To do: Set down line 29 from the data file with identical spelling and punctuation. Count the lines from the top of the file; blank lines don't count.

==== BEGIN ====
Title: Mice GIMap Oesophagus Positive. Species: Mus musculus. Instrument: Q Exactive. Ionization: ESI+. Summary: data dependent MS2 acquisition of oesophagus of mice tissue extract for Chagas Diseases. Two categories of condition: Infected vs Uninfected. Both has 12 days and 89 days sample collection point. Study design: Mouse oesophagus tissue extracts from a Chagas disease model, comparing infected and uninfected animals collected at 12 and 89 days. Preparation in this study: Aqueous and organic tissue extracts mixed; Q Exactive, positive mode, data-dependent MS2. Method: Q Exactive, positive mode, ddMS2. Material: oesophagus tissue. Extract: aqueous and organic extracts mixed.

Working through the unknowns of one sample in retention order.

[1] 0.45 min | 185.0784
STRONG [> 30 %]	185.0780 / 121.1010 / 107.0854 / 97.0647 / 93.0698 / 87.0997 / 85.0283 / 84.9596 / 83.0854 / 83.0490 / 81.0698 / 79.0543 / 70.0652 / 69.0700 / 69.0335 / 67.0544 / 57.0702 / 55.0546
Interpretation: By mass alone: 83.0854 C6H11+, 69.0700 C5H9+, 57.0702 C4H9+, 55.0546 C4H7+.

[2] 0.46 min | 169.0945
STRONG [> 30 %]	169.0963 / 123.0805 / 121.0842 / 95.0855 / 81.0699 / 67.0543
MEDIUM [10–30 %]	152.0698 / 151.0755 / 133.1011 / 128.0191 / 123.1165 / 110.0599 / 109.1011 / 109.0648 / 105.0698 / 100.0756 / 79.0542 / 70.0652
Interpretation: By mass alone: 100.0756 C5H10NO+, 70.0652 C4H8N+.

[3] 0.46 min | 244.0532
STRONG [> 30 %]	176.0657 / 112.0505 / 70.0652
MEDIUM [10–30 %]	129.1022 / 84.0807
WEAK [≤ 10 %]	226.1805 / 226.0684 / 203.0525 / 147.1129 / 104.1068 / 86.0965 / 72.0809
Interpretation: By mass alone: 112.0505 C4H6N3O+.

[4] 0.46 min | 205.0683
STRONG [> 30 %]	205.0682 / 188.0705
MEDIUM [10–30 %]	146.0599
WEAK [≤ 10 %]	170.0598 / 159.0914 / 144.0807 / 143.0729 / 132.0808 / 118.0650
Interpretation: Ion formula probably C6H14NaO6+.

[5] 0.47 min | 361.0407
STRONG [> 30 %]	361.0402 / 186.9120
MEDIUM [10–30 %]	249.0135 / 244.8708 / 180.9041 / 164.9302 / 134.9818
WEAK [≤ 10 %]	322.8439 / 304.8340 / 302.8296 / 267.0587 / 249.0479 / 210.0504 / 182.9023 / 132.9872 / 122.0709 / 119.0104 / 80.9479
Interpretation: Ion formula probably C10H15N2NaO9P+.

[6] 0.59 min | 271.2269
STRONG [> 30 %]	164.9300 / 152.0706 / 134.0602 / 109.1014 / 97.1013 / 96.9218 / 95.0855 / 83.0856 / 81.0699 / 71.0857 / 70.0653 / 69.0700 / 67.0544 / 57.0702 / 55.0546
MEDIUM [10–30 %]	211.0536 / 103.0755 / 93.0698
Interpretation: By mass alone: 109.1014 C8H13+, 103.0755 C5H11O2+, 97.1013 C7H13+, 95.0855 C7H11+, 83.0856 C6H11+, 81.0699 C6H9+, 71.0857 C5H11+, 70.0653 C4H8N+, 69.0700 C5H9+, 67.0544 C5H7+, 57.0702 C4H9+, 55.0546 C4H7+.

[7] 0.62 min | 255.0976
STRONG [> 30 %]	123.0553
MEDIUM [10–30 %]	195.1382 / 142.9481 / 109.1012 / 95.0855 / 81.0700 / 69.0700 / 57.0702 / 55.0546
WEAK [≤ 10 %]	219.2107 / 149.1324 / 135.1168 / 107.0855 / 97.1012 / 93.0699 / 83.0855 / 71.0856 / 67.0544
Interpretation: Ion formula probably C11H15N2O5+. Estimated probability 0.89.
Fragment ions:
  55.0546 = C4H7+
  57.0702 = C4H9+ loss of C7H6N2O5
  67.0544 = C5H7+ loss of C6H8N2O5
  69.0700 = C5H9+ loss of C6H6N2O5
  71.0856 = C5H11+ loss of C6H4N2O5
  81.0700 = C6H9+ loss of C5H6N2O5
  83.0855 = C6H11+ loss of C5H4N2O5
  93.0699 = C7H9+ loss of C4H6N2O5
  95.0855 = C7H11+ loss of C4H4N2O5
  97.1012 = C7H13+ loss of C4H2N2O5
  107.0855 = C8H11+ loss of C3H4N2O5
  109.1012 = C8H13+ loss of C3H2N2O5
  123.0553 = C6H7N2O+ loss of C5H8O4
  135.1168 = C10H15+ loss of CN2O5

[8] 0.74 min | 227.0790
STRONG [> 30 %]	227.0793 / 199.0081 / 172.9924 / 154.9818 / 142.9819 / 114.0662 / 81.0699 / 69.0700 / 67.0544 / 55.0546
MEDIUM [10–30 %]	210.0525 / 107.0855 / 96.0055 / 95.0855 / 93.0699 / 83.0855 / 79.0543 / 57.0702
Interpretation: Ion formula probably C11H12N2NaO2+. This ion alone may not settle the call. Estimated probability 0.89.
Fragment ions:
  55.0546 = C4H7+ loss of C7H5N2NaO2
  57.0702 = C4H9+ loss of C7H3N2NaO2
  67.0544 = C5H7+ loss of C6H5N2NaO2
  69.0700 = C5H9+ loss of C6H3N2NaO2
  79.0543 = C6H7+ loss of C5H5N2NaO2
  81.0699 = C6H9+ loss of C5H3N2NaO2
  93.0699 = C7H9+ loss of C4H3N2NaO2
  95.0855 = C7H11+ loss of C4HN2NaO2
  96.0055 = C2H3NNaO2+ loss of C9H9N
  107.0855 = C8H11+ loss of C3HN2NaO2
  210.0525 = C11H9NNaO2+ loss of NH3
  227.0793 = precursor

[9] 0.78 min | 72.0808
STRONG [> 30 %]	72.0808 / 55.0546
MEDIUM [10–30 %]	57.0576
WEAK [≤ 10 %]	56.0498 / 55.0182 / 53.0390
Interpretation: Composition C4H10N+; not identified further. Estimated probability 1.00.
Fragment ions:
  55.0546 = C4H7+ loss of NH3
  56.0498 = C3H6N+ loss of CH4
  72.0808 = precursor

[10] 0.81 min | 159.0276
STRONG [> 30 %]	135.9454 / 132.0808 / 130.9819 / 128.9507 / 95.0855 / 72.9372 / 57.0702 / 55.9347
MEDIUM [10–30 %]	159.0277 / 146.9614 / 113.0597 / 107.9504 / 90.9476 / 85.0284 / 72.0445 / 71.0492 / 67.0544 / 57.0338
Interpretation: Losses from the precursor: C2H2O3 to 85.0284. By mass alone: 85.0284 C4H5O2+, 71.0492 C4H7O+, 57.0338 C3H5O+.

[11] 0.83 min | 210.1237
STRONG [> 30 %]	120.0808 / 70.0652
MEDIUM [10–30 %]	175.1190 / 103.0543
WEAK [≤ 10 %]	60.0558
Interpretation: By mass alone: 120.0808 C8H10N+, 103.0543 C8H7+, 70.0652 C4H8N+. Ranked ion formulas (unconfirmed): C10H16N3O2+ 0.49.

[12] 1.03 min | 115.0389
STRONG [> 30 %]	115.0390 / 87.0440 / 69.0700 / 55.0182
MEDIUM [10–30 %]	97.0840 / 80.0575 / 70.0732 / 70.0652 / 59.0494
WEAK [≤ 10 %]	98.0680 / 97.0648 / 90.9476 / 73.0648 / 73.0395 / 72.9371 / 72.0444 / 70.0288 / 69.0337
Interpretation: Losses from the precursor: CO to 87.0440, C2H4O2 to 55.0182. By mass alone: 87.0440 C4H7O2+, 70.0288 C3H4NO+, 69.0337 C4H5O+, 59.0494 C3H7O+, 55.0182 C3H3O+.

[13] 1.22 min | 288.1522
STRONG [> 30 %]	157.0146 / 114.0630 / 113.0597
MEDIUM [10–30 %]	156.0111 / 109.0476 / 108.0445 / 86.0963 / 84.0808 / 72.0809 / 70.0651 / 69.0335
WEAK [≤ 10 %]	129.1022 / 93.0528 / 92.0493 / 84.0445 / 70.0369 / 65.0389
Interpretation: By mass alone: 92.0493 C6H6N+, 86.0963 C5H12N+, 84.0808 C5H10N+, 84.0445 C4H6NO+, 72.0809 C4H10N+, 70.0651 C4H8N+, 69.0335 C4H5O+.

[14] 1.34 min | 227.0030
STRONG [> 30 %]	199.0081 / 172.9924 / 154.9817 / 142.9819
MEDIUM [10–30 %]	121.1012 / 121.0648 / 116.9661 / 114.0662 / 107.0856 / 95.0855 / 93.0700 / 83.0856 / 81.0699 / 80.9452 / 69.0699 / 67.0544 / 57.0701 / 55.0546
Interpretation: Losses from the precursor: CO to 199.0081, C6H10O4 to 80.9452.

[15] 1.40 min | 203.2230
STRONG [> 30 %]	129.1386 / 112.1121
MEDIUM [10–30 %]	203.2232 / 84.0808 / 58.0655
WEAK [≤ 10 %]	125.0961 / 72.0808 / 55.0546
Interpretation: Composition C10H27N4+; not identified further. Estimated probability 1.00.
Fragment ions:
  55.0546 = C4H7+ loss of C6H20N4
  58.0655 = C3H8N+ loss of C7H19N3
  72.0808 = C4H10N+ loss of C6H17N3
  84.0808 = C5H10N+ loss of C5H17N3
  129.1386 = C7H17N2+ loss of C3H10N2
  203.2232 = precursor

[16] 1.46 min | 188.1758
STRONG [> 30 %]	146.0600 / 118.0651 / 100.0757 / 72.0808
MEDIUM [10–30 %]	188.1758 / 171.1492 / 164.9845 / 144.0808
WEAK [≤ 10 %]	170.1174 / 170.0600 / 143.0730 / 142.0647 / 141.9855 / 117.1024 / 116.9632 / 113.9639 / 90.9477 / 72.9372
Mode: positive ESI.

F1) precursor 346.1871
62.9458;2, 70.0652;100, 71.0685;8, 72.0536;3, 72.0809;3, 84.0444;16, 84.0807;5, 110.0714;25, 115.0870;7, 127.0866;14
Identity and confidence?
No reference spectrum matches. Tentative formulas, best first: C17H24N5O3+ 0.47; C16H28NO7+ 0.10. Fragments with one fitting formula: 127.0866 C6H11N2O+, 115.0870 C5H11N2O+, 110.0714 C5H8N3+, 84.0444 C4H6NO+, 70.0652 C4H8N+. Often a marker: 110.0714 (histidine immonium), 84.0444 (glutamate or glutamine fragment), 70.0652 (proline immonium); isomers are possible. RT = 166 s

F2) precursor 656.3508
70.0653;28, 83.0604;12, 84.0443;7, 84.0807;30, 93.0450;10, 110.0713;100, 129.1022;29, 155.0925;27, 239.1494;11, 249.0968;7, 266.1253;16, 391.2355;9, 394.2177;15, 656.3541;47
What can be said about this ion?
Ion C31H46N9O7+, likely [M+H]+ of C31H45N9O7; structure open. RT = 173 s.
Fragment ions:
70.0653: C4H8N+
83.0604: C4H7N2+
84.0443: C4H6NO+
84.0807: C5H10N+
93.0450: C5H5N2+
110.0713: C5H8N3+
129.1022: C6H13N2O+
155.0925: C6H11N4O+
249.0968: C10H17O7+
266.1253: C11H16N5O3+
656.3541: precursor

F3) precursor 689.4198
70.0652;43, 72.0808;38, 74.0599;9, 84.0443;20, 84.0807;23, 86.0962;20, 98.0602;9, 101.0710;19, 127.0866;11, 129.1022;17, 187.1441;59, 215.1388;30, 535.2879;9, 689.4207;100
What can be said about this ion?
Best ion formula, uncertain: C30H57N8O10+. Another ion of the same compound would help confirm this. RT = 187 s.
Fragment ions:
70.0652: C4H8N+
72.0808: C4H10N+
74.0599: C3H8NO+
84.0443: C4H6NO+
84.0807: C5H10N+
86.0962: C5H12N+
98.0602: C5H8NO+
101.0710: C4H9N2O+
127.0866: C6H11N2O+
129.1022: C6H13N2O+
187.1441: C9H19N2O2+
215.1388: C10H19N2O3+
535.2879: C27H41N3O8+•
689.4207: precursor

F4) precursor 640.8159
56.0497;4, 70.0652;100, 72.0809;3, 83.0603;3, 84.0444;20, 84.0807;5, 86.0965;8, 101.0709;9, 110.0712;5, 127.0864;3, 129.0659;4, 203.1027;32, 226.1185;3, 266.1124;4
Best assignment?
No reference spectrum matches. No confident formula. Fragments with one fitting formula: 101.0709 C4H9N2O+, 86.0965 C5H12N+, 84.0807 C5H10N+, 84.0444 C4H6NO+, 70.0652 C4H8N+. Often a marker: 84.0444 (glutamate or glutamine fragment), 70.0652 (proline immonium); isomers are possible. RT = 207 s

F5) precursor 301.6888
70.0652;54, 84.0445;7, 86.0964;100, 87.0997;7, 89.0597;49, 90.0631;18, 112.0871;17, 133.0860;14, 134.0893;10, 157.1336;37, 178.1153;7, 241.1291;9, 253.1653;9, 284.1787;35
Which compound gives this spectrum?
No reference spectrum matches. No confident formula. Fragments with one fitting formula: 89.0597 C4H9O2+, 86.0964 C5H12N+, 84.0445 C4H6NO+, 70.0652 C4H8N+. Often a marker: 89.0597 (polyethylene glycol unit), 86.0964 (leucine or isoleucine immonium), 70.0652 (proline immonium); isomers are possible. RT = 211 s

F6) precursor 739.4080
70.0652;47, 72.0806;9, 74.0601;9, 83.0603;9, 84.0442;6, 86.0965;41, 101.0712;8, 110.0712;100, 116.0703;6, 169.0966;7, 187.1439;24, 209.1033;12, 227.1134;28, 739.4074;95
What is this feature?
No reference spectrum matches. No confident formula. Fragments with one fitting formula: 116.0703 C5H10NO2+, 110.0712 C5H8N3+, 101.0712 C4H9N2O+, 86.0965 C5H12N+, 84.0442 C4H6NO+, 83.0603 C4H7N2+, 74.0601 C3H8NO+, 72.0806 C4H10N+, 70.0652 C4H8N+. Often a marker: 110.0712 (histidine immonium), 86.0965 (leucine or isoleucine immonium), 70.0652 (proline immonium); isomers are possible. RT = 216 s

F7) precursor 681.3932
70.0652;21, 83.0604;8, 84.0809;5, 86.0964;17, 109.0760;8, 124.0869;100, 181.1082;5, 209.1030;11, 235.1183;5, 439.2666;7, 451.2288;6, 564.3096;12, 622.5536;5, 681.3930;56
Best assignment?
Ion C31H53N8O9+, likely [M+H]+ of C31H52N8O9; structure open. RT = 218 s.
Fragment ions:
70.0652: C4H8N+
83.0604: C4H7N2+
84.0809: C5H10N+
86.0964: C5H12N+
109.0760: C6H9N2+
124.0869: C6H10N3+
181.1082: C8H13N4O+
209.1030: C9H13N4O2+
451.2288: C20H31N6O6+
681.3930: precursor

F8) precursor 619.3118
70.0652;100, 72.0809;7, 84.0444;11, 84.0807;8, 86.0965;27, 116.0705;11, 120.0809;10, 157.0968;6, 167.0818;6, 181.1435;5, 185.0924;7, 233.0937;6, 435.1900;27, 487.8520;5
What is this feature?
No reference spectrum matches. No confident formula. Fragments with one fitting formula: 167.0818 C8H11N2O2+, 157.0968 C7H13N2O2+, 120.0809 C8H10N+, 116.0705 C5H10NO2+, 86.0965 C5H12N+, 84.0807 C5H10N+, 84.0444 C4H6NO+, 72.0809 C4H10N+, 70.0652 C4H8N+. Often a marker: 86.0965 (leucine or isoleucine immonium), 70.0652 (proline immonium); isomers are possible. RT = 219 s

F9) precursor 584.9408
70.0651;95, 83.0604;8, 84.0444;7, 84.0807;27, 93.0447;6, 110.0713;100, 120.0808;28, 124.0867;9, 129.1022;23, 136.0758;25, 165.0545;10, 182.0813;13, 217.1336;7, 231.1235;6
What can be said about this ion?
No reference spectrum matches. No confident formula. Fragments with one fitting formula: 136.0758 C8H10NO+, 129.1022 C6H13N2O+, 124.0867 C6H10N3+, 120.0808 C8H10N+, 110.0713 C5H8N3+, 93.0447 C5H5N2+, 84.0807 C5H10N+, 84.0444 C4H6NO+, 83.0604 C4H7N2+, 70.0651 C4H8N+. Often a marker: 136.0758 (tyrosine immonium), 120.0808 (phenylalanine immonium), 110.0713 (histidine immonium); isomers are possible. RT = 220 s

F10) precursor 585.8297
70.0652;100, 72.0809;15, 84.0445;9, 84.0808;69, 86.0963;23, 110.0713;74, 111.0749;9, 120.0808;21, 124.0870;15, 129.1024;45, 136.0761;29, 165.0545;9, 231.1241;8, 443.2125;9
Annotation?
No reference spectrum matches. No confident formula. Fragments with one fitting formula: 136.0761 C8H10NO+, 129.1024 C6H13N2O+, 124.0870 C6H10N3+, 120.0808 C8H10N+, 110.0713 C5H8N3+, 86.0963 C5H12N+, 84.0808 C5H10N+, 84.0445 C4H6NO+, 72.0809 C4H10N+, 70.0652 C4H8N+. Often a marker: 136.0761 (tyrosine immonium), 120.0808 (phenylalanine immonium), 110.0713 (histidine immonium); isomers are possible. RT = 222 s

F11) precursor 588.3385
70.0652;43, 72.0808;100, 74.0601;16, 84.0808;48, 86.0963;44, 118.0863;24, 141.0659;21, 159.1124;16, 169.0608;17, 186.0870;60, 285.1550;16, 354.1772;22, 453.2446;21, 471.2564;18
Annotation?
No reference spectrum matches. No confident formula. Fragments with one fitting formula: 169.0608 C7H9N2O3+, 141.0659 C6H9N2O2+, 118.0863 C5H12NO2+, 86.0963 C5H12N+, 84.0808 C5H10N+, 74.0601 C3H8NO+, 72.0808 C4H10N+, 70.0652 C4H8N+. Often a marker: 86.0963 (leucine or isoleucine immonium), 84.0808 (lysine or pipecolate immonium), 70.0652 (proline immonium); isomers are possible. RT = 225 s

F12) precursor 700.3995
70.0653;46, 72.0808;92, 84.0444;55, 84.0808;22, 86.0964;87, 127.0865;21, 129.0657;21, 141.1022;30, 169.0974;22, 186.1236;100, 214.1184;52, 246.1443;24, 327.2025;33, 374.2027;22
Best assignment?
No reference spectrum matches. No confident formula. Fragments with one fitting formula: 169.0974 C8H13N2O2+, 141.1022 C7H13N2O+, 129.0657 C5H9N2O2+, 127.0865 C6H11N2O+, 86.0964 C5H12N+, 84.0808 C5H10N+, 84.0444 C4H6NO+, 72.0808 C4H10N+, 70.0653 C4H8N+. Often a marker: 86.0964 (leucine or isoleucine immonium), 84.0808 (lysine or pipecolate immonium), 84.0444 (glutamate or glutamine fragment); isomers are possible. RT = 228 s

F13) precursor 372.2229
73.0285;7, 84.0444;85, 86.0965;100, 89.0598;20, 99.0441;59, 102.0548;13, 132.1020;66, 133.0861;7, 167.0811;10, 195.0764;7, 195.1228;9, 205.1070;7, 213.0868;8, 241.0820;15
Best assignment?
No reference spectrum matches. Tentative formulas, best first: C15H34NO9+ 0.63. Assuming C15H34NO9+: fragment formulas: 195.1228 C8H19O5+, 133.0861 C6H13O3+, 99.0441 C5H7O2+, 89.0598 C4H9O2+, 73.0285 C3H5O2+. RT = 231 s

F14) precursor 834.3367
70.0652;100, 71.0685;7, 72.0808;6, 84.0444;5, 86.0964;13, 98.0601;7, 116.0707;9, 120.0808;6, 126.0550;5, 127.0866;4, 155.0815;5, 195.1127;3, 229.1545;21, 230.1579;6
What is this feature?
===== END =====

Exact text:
[7] 0.62 min | 255.0976